It is not surprising that Io manifested himself at a time when the Maori's awareness of their
own identity as a people was beginning to assert itself. For the function of this, Io-of-all-
knowledge was to re-enforce the old beliefs with the sanction of a supreme deity who would
match the Christian gods.

The entrance to a Maori assembly house.

THE ORIGIN OF MANKIND


In the eastern islands of Polynesia, it was believed that man came into being by continuation
of the process of creation, or rather procreation, which had begun with Atea and Papa. The
god Tane was most often considered to be the actual generative agent who impregnated a
woman he formed from earth. In Maori lore, Tane procreative power and organ was called
Tiki.
A rare free-standing Maori
A Maori Tiki or ancestor image. Human hair is
figure. attached to the figure's
scalp.
What follows is the old story of Tane's search for a wife. First he turned to his mother, Papa,
who rejected him. Then he united with several different beings, but each time their offspring
were things like mountain streams, reptiles and stones. This did not satisfy Tane, who bore the
likeness of a man and he longed to have a partner to match himself. At last he took his
mother's advice and formed the shape of a woman out of the soft red sand on the sea shore of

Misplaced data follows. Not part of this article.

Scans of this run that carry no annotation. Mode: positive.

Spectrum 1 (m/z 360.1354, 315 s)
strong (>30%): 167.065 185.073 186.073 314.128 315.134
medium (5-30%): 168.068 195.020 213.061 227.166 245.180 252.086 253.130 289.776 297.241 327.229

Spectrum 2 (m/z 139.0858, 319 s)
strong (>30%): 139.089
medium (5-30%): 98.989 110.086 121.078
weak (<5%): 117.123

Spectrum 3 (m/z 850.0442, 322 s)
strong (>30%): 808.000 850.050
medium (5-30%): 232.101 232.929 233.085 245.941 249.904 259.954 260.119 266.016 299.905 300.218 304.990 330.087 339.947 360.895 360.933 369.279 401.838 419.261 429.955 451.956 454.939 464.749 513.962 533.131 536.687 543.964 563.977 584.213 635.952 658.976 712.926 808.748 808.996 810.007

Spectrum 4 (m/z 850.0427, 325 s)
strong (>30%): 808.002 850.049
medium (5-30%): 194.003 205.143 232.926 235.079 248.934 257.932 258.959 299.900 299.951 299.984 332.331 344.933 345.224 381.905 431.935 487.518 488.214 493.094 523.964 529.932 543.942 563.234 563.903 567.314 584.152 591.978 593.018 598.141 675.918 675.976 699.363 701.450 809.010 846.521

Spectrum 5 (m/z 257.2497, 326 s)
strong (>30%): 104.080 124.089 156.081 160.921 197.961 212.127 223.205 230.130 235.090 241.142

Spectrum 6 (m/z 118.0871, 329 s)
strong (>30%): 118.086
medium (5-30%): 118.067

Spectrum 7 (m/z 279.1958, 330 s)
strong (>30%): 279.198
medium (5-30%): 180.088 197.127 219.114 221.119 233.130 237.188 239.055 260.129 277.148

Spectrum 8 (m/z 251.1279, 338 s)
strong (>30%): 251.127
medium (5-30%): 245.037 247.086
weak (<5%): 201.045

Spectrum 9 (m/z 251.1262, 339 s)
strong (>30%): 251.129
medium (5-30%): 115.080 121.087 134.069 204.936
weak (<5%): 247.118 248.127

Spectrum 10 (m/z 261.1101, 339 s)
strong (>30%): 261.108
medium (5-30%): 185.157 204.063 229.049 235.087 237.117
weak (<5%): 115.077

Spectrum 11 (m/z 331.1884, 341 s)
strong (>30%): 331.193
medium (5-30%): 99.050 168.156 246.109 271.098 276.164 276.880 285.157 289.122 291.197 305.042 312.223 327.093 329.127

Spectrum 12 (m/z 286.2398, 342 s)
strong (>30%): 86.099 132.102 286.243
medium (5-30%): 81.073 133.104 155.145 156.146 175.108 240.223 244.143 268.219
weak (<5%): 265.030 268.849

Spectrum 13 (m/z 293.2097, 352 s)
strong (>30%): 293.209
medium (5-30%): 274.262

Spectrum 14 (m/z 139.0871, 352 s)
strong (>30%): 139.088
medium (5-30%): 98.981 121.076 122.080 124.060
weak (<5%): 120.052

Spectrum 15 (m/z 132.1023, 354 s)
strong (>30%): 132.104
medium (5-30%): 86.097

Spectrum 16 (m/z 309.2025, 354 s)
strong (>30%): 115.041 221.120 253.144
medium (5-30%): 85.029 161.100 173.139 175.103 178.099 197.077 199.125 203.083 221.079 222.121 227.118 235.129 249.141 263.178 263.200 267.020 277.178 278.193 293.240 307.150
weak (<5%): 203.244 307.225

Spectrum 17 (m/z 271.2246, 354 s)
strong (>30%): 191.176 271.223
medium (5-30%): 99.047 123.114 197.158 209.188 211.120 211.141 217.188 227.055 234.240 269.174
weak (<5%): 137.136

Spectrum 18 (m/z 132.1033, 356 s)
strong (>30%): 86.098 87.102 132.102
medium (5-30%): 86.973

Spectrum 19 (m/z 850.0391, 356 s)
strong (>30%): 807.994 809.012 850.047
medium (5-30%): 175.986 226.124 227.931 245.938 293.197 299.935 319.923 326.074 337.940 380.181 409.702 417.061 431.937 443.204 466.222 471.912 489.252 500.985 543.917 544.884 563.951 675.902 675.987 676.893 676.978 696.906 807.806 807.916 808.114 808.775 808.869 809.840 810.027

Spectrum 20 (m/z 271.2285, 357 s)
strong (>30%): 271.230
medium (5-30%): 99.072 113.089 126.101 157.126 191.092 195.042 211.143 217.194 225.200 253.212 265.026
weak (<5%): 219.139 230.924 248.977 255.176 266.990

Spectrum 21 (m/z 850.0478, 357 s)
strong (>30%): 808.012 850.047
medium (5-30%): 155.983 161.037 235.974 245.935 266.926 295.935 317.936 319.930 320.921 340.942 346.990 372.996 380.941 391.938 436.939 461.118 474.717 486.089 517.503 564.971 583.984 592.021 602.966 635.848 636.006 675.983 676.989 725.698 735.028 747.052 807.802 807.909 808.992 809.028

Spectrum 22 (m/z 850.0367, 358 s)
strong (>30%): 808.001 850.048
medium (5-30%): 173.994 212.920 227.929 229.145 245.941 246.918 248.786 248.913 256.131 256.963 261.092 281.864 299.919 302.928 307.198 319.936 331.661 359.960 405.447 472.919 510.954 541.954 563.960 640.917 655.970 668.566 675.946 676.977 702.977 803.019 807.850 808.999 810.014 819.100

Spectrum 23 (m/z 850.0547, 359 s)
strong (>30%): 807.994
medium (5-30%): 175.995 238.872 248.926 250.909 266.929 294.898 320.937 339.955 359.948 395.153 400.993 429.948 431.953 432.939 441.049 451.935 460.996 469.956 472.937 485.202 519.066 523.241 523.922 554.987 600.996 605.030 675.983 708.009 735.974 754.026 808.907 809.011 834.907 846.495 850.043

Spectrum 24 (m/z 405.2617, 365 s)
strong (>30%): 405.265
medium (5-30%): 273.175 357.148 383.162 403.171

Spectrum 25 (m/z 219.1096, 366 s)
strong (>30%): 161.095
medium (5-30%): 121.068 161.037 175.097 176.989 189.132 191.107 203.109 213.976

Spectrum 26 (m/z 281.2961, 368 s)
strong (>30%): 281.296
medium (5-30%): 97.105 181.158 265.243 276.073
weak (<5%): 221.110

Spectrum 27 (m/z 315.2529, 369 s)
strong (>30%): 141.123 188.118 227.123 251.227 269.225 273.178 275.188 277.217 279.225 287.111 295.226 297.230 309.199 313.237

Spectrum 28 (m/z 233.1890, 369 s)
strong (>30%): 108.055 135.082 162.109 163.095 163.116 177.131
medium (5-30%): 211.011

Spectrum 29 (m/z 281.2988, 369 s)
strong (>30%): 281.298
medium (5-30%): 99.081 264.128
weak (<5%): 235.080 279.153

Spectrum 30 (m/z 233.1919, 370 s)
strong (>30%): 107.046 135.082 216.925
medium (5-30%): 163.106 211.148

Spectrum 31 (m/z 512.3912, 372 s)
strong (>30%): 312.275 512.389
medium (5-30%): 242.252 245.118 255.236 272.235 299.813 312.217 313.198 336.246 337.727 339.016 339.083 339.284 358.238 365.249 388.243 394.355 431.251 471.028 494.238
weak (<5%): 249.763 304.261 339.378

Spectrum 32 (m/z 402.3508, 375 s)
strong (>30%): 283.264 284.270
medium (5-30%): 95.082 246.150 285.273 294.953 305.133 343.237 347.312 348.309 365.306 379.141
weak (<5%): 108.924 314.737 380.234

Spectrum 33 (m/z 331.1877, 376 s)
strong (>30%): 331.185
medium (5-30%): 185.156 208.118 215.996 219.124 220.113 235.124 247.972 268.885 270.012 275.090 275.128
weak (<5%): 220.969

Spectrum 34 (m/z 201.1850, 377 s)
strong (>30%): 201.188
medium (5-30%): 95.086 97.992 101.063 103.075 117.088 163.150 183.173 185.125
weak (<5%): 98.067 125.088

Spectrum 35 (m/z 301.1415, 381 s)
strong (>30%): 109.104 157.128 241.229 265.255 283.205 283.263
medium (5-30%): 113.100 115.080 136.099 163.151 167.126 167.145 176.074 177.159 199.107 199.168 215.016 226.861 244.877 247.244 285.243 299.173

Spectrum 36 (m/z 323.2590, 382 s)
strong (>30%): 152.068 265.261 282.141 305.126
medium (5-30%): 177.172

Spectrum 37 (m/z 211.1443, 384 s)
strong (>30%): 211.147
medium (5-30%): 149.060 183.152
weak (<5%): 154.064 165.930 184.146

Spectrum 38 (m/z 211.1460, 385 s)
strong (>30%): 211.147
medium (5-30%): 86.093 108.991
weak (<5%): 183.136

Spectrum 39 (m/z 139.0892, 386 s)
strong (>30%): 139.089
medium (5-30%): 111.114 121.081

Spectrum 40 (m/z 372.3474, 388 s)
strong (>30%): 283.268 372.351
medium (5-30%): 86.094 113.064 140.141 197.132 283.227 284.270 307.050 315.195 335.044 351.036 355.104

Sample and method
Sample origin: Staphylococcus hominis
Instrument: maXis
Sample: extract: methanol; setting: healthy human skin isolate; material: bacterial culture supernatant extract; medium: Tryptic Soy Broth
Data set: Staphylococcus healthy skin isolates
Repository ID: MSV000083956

Hawaiki. He breathed life into her nostrils, ears, mouth and eyes. Hot breath burst from her
mouth and she sneezed. She opened her eyes and she saw Tane. Her name was Hine-hau-one,
the Earth-formed-maiden. Their first child was called Hine-titama, the Dawn maiden. After a
while Tane took the Dawn maiden as his wife. The girl did not know that Tane was her father
as well as her husband. When she asked who her father was, she was told to "...ask that
question of the pillars of the house". Hine did so but the housepost did not answer nor did the
side panel. Then the Dawn maiden realised the truth. She fled in shame from Hawaiki to the
darkness of Po, the underworld. When Tane tried to follow her, she cried out to him that she
had "...cut the cord of this world" and that he must return to look after their children in the
world of light while she remained in the world of darkness to drag their children down. This
was the origin of death. Hine-titama, Dawn maiden became Hine-nui-te-po, great-goddess-of-
darkness. In this story, Hine, or Hina as she is called in other places, has a dual nature. She is
presented at both the first woman and as a goddess who is guardian of the land of the dead.
She is both a life-giver and a destroyer of life.
The superb skill of the Maori wood carvers
is seen in the above prow of a Maori war canoe.
The prow shown here is over four feet high.

Amongst the Maoris the planting and cultivating of the kumara (sweet potato) was
accompanied by considerable ritual which culminated in the lifting of the crop by the priest
when the appearance of the star called Whanui gave the signal for the harvest to begin. In the
explanatory myth, Rongo-Maui went to heaven to steal kumara from his brother Whanui.
Concealing in his loin cloth, he returned to earth and impregnated his wife Pani. She went to
the stream and gave birth to kumara in the water. One day she was disturbed by her sons and
fled to the underworld where she continued to cultivate the kumara patch.